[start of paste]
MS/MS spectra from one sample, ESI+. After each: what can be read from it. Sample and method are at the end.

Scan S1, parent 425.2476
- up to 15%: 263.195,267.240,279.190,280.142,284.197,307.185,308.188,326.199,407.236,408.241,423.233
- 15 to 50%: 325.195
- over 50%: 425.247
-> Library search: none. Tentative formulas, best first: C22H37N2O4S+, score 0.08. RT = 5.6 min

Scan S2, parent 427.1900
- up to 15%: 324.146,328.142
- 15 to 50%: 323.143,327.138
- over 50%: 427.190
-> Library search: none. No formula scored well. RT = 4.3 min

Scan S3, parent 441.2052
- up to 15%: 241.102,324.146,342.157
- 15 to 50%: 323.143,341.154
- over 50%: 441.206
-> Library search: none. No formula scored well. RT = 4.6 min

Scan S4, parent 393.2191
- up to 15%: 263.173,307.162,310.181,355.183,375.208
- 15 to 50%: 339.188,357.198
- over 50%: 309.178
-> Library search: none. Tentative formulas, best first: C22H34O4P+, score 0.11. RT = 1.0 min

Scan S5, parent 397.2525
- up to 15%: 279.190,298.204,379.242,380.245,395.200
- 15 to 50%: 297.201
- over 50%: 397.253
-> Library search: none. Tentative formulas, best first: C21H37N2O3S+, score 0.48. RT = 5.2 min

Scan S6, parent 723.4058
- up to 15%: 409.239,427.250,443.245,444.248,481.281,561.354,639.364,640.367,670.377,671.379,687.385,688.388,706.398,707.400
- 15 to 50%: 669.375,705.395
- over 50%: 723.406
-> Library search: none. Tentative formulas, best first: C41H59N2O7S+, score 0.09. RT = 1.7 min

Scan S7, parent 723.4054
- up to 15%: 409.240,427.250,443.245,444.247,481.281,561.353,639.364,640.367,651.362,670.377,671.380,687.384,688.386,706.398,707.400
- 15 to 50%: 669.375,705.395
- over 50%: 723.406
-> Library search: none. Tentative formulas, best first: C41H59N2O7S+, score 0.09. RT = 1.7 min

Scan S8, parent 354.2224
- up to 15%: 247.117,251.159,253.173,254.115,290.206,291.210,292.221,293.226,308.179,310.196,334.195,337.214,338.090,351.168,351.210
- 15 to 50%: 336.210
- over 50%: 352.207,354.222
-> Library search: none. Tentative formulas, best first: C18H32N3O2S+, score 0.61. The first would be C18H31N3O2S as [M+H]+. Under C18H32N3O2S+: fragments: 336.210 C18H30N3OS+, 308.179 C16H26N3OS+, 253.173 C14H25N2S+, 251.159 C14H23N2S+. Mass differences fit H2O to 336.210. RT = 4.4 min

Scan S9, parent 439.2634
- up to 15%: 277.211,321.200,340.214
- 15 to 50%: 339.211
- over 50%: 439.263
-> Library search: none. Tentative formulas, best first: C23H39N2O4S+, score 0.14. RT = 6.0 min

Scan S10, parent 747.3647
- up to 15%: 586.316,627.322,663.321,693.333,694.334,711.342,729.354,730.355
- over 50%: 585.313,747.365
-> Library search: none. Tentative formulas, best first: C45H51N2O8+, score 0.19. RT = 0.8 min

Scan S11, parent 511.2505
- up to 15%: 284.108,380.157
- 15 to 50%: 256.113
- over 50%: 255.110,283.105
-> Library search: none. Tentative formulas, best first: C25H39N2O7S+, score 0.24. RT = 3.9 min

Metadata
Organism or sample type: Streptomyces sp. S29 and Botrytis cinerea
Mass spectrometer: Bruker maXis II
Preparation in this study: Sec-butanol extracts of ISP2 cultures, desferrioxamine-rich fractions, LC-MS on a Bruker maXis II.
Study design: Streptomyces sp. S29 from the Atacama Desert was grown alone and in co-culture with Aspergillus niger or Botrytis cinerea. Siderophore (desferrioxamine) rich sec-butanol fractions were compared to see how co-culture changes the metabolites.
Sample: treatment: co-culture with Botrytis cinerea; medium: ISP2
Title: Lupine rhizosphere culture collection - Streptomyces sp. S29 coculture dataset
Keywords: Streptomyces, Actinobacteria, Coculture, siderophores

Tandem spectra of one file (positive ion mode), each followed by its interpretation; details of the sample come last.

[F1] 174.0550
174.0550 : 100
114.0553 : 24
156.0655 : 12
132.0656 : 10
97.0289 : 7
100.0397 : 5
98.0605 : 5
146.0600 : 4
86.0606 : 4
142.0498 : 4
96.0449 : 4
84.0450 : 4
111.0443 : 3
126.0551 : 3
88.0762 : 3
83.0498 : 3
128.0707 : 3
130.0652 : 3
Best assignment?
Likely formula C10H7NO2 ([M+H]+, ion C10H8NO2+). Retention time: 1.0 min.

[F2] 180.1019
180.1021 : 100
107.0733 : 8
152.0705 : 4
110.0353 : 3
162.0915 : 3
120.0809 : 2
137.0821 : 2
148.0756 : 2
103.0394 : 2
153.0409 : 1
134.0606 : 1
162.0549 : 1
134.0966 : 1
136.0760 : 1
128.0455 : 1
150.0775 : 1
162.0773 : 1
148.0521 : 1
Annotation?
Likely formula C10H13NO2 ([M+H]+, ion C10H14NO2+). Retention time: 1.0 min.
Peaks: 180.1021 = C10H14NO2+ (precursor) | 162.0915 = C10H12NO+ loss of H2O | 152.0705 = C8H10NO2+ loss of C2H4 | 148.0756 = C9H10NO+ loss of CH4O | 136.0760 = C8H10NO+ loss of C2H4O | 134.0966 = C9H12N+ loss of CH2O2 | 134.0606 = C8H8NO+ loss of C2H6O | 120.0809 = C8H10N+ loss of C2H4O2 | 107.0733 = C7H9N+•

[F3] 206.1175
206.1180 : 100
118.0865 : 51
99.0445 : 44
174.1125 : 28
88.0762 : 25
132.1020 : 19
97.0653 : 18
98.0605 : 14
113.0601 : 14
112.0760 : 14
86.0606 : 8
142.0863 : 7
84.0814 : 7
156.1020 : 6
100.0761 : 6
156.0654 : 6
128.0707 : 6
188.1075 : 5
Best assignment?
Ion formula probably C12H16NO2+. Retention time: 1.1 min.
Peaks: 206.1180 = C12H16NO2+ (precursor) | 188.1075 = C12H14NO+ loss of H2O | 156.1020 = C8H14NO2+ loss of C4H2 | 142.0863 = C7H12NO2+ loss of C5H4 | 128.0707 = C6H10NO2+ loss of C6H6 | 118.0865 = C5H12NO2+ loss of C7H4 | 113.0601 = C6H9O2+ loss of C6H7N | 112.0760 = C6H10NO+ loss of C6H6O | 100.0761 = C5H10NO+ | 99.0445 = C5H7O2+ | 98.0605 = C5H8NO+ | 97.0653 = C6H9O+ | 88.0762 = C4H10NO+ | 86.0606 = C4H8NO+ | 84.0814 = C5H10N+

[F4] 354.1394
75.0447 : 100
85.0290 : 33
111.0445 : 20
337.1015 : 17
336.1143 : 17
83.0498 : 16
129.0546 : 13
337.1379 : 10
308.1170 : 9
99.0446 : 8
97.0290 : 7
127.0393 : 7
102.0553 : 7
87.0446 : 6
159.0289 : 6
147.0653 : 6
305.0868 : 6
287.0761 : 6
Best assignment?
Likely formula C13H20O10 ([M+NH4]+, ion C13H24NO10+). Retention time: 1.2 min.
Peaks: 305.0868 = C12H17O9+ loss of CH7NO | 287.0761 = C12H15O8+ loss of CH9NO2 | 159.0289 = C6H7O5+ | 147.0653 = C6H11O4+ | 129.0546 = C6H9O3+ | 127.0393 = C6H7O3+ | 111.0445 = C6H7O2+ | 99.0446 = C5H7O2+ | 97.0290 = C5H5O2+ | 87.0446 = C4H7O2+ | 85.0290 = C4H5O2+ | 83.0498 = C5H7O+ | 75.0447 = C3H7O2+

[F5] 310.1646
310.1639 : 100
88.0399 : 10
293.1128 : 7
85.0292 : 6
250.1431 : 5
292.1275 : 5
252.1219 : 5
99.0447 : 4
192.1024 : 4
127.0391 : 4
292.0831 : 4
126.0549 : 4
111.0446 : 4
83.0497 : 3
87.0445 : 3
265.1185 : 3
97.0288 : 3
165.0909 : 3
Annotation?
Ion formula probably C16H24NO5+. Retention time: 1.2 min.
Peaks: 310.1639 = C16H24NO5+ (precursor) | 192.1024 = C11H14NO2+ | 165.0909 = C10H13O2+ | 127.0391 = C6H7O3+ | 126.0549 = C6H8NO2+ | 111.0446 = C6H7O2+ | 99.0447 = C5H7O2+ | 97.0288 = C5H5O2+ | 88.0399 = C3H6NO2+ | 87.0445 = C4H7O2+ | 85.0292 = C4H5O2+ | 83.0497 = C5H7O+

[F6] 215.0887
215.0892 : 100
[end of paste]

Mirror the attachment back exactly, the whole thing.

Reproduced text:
MS/MS spectra from one sample, ESI+. After each: what can be read from it. Sample and method are at the end.

Scan S1, parent 425.2476
- up to 15%: 263.195,267.240,279.190,280.142,284.197,307.185,308.188,326.199,407.236,408.241,423.233
- 15 to 50%: 325.195
- over 50%: 425.247
-> Library search: none. Tentative formulas, best first: C22H37N2O4S+, score 0.08. RT = 5.6 min

Scan S2, parent 427.1900
- up to 15%: 324.146,328.142
- 15 to 50%: 323.143,327.138
- over 50%: 427.190
-> Library search: none. No formula scored well. RT = 4.3 min

Scan S3, parent 441.2052
- up to 15%: 241.102,324.146,342.157
- 15 to 50%: 323.143,341.154
- over 50%: 441.206
-> Library search: none. No formula scored well. RT = 4.6 min

Scan S4, parent 393.2191
- up to 15%: 263.173,307.162,310.181,355.183,375.208
- 15 to 50%: 339.188,357.198
- over 50%: 309.178
-> Library search: none. Tentative formulas, best first: C22H34O4P+, score 0.11. RT = 1.0 min

Scan S5, parent 397.2525
- up to 15%: 279.190,298.204,379.242,380.245,395.200
- 15 to 50%: 297.201
- over 50%: 397.253
-> Library search: none. Tentative formulas, best first: C21H37N2O3S+, score 0.48. RT = 5.2 min

Scan S6, parent 723.4058
- up to 15%: 409.239,427.250,443.245,444.248,481.281,561.354,639.364,640.367,670.377,671.379,687.385,688.388,706.398,707.400
- 15 to 50%: 669.375,705.395
- over 50%: 723.406
-> Library search: none. Tentative formulas, best first: C41H59N2O7S+, score 0.09. RT = 1.7 min

Scan S7, parent 723.4054
- up to 15%: 409.240,427.250,443.245,444.247,481.281,561.353,639.364,640.367,651.362,670.377,671.380,687.384,688.386,706.398,707.400
- 15 to 50%: 669.375,705.395
- over 50%: 723.406
-> Library search: none. Tentative formulas, best first: C41H59N2O7S+, score 0.09. RT = 1.7 min

Scan S8, parent 354.2224
- up to 15%: 247.117,251.159,253.173,254.115,290.206,291.210,292.221,293.226,308.179,310.196,334.195,337.214,338.090,351.168,351.210
- 15 to 50%: 336.210
- over 50%: 352.207,354.222
-> Library search: none. Tentative formulas, best first: C18H32N3O2S+, score 0.61. The first would be C18H31N3O2S as [M+H]+. Under C18H32N3O2S+: fragments: 336.210 C18H30N3OS+, 308.179 C16H26N3OS+, 253.173 C14H25N2S+, 251.159 C14H23N2S+. Mass differences fit H2O to 336.210. RT = 4.4 min

Scan S9, parent 439.2634
- up to 15%: 277.211,321.200,340.214
- 15 to 50%: 339.211
- over 50%: 439.263
-> Library search: none. Tentative formulas, best first: C23H39N2O4S+, score 0.14. RT = 6.0 min

Scan S10, parent 747.3647
- up to 15%: 586.316,627.322,663.321,693.333,694.334,711.342,729.354,730.355
- over 50%: 585.313,747.365
-> Library search: none. Tentative formulas, best first: C45H51N2O8+, score 0.19. RT = 0.8 min

Scan S11, parent 511.2505
- up to 15%: 284.108,380.157
- 15 to 50%: 256.113
- over 50%: 255.110,283.105
-> Library search: none. Tentative formulas, best first: C25H39N2O7S+, score 0.24. RT = 3.9 min

Metadata
Organism or sample type: Streptomyces sp. S29 and Botrytis cinerea
Mass spectrometer: Bruker maXis II
Preparation in this study: Sec-butanol extracts of ISP2 cultures, desferrioxamine-rich fractions, LC-MS on a Bruker maXis II.
Study design: Streptomyces sp. S29 from the Atacama Desert was grown alone and in co-culture with Aspergillus niger or Botrytis cinerea. Siderophore (desferrioxamine) rich sec-butanol fractions were compared to see how co-culture changes the metabolites.
Sample: treatment: co-culture with Botrytis cinerea; medium: ISP2
Title: Lupine rhizosphere culture collection - Streptomyces sp. S29 coculture dataset
Keywords: Streptomyces, Actinobacteria, Coculture, siderophores

Tandem spectra of one file (positive ion mode), each followed by its interpretation; details of the sample come last.

[F1] 174.0550
174.0550 : 100
114.0553 : 24
156.0655 : 12
132.0656 : 10
97.0289 : 7
100.0397 : 5
98.0605 : 5
146.0600 : 4
86.0606 : 4
142.0498 : 4
96.0449 : 4
84.0450 : 4
111.0443 : 3
126.0551 : 3
88.0762 : 3
83.0498 : 3
128.0707 : 3
130.0652 : 3
Best assignment?
Likely formula C10H7NO2 ([M+H]+, ion C10H8NO2+). Retention time: 1.0 min.

[F2] 180.1019
180.1021 : 100
107.0733 : 8
152.0705 : 4
110.0353 : 3
162.0915 : 3
120.0809 : 2
137.0821 : 2
148.0756 : 2
103.0394 : 2
153.0409 : 1
134.0606 : 1
162.0549 : 1
134.0966 : 1
136.0760 : 1
128.0455 : 1
150.0775 : 1
162.0773 : 1
148.0521 : 1
Annotation?
Likely formula C10H13NO2 ([M+H]+, ion C10H14NO2+). Retention time: 1.0 min.
Peaks: 180.1021 = C10H14NO2+ (precursor) | 162.0915 = C10H12NO+ loss of H2O | 152.0705 = C8H10NO2+ loss of C2H4 | 148.0756 = C9H10NO+ loss of CH4O | 136.0760 = C8H10NO+ loss of C2H4O | 134.0966 = C9H12N+ loss of CH2O2 | 134.0606 = C8H8NO+ loss of C2H6O | 120.0809 = C8H10N+ loss of C2H4O2 | 107.0733 = C7H9N+•

[F3] 206.1175
206.1180 : 100
118.0865 : 51
99.0445 : 44
174.1125 : 28
88.0762 : 25
132.1020 : 19
97.0653 : 18
98.0605 : 14
113.0601 : 14
112.0760 : 14
86.0606 : 8
142.0863 : 7
84.0814 : 7
156.1020 : 6
100.0761 : 6
156.0654 : 6
128.0707 : 6
188.1075 : 5
Best assignment?
Ion formula probably C12H16NO2+. Retention time: 1.1 min.
Peaks: 206.1180 = C12H16NO2+ (precursor) | 188.1075 = C12H14NO+ loss of H2O | 156.1020 = C8H14NO2+ loss of C4H2 | 142.0863 = C7H12NO2+ loss of C5H4 | 128.0707 = C6H10NO2+ loss of C6H6 | 118.0865 = C5H12NO2+ loss of C7H4 | 113.0601 = C6H9O2+ loss of C6H7N | 112.0760 = C6H10NO+ loss of C6H6O | 100.0761 = C5H10NO+ | 99.0445 = C5H7O2+ | 98.0605 = C5H8NO+ | 97.0653 = C6H9O+ | 88.0762 = C4H10NO+ | 86.0606 = C4H8NO+ | 84.0814 = C5H10N+

[F4] 354.1394
75.0447 : 100
85.0290 : 33
111.0445 : 20
337.1015 : 17
336.1143 : 17
83.0498 : 16
129.0546 : 13
337.1379 : 10
308.1170 : 9
99.0446 : 8
97.0290 : 7
127.0393 : 7
102.0553 : 7
87.0446 : 6
159.0289 : 6
147.0653 : 6
305.0868 : 6
287.0761 : 6
Best assignment?
Likely formula C13H20O10 ([M+NH4]+, ion C13H24NO10+). Retention time: 1.2 min.
Peaks: 305.0868 = C12H17O9+ loss of CH7NO | 287.0761 = C12H15O8+ loss of CH9NO2 | 159.0289 = C6H7O5+ | 147.0653 = C6H11O4+ | 129.0546 = C6H9O3+ | 127.0393 = C6H7O3+ | 111.0445 = C6H7O2+ | 99.0446 = C5H7O2+ | 97.0290 = C5H5O2+ | 87.0446 = C4H7O2+ | 85.0290 = C4H5O2+ | 83.0498 = C5H7O+ | 75.0447 = C3H7O2+

[F5] 310.1646
310.1639 : 100
88.0399 : 10
293.1128 : 7
85.0292 : 6
250.1431 : 5
292.1275 : 5
252.1219 : 5
99.0447 : 4
192.1024 : 4
127.0391 : 4
292.0831 : 4
126.0549 : 4
111.0446 : 4
83.0497 : 3
87.0445 : 3
265.1185 : 3
97.0288 : 3
165.0909 : 3
Annotation?
Ion formula probably C16H24NO5+. Retention time: 1.2 min.
Peaks: 310.1639 = C16H24NO5+ (precursor) | 192.1024 = C11H14NO2+ | 165.0909 = C10H13O2+ | 127.0391 = C6H7O3+ | 126.0549 = C6H8NO2+ | 111.0446 = C6H7O2+ | 99.0447 = C5H7O2+ | 97.0288 = C5H5O2+ | 88.0399 = C3H6NO2+ | 87.0445 = C4H7O2+ | 85.0292 = C4H5O2+ | 83.0497 = C5H7O+

[F6] 215.0887
215.0892 : 100